To the right of the entrance, closer to the place of honor, there is a place for newlyweds (if they didn’t separate from the parents). A wooden bed (“шымылдық”) decorated with engraving and separated by the curtain brings special colorfulness to yurt’s interior. If only one family was living in the yurt, that place was empty. Covered with felt or woolen carpets it serves as the place of rest during the daytime for the family members. Between the beds and the place of honor there are poles or racks (адалбақан) with the clothes hang on them. Hanging bags (goods storages, weathercocks) are thrown upon the heads of “кереге” at the left and the right side of the entrance. At the latticed wall, next to the bed, the carpets are stretched encrusted with felt, made of cloth, with embroidery pattern. Plated colorful figures made from cloth, silk or cotton fabric are sewed on the base of the goods.

Tus kiyiz

One of the most widespread and favorite types of Kazakh arts and crafts is embroidery in chain-stitch (“бізкесте”). It’s widely used even nowadays (in velvet, fine cloth for felt winter wall carpets – “тұс киіз”, pillows – “кестелі жастық”, towels, tablecloth, napkins, etc). The museum collection contains the rich tuskiiz (wall carpets) decorated with rich cloth, embedding, and rich embroidery. At the edges, the carpet is trimmed with a twisted lace. The embroidery in chain-stitch, satin-stitch, and golden-stitch brings special elegance and richness to the tuskiiz. An n-section frame is a typical element of the tuskiiz.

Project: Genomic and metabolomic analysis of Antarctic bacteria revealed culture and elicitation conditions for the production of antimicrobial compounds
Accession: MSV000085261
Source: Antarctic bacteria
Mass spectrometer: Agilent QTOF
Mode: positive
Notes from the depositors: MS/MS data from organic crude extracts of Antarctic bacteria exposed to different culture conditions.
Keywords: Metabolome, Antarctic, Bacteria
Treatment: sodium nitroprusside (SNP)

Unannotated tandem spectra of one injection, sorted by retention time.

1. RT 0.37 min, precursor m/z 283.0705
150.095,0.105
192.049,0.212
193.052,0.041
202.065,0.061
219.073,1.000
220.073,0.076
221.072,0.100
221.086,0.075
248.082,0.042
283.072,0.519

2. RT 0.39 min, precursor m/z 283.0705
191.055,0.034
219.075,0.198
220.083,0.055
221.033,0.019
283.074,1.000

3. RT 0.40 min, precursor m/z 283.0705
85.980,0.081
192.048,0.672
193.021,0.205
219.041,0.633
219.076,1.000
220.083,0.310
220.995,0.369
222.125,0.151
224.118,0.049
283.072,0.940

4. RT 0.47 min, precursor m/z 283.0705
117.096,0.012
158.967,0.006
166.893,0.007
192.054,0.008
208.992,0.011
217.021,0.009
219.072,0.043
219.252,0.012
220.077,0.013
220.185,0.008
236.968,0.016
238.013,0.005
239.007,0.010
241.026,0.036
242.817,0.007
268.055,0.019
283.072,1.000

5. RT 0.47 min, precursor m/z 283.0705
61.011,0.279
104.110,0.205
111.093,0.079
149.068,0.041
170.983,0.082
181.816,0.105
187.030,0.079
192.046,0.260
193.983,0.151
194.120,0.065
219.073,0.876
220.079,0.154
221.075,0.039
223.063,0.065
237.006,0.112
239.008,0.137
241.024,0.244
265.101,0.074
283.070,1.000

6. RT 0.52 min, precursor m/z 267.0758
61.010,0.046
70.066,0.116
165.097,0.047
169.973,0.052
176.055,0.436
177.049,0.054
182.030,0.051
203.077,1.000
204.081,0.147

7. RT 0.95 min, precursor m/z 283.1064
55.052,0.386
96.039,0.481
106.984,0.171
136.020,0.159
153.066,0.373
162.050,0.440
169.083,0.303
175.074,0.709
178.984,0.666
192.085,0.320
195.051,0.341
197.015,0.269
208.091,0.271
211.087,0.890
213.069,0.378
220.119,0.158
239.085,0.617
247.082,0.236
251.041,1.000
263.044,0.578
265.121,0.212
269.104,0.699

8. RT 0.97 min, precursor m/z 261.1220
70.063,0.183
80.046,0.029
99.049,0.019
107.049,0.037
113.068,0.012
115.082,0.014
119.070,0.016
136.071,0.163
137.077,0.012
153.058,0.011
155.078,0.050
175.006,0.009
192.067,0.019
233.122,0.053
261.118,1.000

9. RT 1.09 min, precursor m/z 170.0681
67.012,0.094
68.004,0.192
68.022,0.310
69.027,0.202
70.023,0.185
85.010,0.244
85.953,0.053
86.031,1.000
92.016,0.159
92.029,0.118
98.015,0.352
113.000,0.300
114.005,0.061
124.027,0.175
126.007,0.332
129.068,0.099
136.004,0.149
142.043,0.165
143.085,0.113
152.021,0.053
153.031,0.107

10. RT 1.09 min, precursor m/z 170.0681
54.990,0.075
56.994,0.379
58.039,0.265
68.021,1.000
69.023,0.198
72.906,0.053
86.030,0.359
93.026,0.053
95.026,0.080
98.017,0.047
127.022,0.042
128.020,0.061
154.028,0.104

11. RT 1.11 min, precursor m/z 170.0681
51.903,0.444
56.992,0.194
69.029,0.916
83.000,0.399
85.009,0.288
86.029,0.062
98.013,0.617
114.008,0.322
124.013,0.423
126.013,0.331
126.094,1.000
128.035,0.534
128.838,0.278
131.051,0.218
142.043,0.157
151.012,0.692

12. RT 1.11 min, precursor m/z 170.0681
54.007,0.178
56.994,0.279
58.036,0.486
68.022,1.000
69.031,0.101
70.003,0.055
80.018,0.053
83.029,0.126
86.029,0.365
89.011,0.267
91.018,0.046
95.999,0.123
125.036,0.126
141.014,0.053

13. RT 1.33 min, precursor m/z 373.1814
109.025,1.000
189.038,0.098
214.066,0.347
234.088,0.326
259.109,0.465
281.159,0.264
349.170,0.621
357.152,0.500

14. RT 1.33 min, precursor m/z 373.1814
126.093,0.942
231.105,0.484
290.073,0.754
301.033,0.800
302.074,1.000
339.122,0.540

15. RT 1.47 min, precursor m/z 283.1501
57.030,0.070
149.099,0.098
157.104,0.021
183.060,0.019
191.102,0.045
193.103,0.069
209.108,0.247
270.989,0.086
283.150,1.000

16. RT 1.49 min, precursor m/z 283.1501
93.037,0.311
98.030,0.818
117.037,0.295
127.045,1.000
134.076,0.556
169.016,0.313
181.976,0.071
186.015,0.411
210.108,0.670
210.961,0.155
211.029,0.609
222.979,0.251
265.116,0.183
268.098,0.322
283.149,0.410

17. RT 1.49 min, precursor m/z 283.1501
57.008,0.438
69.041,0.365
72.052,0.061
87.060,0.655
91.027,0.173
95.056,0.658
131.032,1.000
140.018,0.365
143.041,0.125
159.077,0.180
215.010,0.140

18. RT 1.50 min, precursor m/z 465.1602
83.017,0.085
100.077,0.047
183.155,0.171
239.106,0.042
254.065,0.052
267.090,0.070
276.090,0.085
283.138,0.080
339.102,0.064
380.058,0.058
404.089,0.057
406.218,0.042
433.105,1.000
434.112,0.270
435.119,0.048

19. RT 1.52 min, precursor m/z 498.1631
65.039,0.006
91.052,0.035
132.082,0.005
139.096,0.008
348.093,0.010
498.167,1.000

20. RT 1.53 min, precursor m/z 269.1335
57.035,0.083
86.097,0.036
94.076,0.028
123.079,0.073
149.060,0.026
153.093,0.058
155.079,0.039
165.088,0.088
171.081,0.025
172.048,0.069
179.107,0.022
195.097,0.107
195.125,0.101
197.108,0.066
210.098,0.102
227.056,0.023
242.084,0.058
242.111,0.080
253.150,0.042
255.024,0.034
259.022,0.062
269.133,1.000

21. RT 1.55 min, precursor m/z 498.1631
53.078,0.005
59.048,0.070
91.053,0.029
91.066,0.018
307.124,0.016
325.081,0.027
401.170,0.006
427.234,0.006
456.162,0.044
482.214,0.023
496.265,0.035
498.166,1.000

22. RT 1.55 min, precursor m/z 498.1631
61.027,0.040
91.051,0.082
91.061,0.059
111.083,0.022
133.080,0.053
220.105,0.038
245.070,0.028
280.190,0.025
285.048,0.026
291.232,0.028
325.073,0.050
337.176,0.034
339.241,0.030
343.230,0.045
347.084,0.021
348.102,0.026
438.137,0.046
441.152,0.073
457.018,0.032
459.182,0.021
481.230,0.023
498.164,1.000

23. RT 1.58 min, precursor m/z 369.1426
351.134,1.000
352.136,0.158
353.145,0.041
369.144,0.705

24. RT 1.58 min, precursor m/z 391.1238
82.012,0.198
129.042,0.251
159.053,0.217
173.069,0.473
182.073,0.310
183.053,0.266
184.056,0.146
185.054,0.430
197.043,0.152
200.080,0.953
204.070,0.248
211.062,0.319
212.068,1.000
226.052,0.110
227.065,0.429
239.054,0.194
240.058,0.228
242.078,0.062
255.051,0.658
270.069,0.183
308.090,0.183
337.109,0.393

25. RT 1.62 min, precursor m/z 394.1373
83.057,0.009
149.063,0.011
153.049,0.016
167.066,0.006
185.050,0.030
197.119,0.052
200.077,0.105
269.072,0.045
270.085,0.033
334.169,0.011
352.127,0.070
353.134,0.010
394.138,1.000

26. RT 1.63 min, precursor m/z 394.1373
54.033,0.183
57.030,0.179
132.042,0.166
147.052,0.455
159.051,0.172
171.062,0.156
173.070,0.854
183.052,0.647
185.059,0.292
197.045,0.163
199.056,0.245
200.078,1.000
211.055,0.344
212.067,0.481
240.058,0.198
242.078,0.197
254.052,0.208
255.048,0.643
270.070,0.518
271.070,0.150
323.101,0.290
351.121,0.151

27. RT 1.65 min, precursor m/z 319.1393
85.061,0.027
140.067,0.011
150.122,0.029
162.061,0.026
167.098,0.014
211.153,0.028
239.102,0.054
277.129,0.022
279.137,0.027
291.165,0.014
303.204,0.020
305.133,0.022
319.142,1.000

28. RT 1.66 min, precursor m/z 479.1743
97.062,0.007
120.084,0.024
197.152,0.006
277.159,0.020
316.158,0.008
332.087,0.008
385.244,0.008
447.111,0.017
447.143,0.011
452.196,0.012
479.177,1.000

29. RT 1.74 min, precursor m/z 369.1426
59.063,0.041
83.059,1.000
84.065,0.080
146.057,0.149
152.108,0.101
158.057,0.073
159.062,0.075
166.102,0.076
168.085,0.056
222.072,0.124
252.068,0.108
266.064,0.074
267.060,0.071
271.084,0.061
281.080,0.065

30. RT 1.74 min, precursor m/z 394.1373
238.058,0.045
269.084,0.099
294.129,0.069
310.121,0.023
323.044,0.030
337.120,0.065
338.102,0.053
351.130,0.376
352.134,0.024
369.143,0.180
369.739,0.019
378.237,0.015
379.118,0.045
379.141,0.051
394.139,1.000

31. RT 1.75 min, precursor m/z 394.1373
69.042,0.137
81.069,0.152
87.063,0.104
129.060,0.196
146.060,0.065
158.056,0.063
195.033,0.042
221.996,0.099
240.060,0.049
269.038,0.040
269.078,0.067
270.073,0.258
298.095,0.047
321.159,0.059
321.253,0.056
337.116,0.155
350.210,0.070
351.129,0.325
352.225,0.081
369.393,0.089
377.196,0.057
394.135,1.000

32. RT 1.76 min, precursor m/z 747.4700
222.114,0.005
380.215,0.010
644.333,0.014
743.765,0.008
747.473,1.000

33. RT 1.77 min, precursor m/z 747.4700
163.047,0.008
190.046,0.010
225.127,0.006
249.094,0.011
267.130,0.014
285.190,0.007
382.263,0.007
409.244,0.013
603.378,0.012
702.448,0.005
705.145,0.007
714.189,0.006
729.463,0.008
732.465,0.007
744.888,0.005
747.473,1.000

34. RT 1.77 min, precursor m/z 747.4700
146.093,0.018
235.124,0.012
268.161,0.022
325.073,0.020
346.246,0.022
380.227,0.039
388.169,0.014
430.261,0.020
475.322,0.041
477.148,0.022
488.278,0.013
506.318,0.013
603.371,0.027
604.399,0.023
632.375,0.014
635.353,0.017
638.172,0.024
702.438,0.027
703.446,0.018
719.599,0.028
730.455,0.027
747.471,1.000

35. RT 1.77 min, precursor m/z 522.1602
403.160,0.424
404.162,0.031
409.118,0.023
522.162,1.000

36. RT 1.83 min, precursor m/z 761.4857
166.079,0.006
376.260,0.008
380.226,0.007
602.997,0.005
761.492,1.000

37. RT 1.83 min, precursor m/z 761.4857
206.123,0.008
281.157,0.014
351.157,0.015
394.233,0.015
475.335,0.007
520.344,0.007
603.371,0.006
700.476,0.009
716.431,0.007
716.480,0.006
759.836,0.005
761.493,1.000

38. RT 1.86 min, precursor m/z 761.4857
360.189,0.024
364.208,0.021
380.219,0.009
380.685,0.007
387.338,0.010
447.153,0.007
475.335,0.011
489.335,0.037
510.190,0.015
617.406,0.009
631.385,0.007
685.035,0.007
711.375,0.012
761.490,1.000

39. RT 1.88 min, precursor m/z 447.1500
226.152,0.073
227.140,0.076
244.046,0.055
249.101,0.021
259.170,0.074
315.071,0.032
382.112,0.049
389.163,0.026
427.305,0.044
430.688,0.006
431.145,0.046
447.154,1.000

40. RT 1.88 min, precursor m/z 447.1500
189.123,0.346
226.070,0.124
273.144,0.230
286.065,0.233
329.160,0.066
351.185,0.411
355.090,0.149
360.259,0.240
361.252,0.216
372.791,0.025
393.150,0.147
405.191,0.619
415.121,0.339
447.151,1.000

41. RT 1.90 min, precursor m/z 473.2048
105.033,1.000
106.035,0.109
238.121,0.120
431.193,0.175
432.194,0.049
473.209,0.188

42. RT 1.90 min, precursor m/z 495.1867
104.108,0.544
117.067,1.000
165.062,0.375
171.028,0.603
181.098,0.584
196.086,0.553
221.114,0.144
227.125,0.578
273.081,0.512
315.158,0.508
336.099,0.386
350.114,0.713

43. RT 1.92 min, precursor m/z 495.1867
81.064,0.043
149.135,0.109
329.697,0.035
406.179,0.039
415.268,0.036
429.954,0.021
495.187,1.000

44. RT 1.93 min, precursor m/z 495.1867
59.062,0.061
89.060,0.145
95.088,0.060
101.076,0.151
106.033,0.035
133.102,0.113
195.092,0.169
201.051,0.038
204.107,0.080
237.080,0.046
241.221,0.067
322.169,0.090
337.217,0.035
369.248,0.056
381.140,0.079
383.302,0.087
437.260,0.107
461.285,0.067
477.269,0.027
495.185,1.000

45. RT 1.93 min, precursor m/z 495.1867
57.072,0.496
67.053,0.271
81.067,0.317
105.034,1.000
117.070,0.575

Tekemet

Varieties of carpets are represented in yurt’s interior along with the traditional antique carpets, such as “текемет”, “сырмақ” and “алаша”. There are felt carpets for floors and walls, woven carpets noticeable for its outlandishness, special coloring, and decor. For Kazakhs, the most expensive carpet was “текемет”. People were judging the wealth of the yurt’s owner by that carpet. In the past, the felt carpet with the blurred pattern in blue, golden-yellow, red or natural wool color (white or brown) was one of the main elements of the bride’s dowry.

Tuz Kiyiz

The felt carpet syrmak or shyrdak (“сырмак”) falls into four categories depending on its size. The biggest carpet “көш сырмақ” is 3 by 5 meters in dimensions; the second type “төсеніш сырмақ” is 3 by 3,5 meters; the third type “төр сырмақ” is 2 by 5 meters; the fourth type “төсек сырмақ” is 2 by 2,5 meters. In terms of color, the Kazakh carpets also fall into four  categories: “ақ сырмақ”, “қарала сырмақ”, “жиекті сырмақ”, “дебіске сырмақ”. “Қарала сырмақ” is the most widespread type of the carpet; in order to make it, cut pattern figures of puffy white and black felt are sewed together. The edges between rosettes and borders are sewed with the lace line made from the multicolored wool. Altogether it looks like an item of high-quality. The most popular type of “сырмак” is “бітпес” (inexhaustible). It symbolizes the idea of the world’s infinity.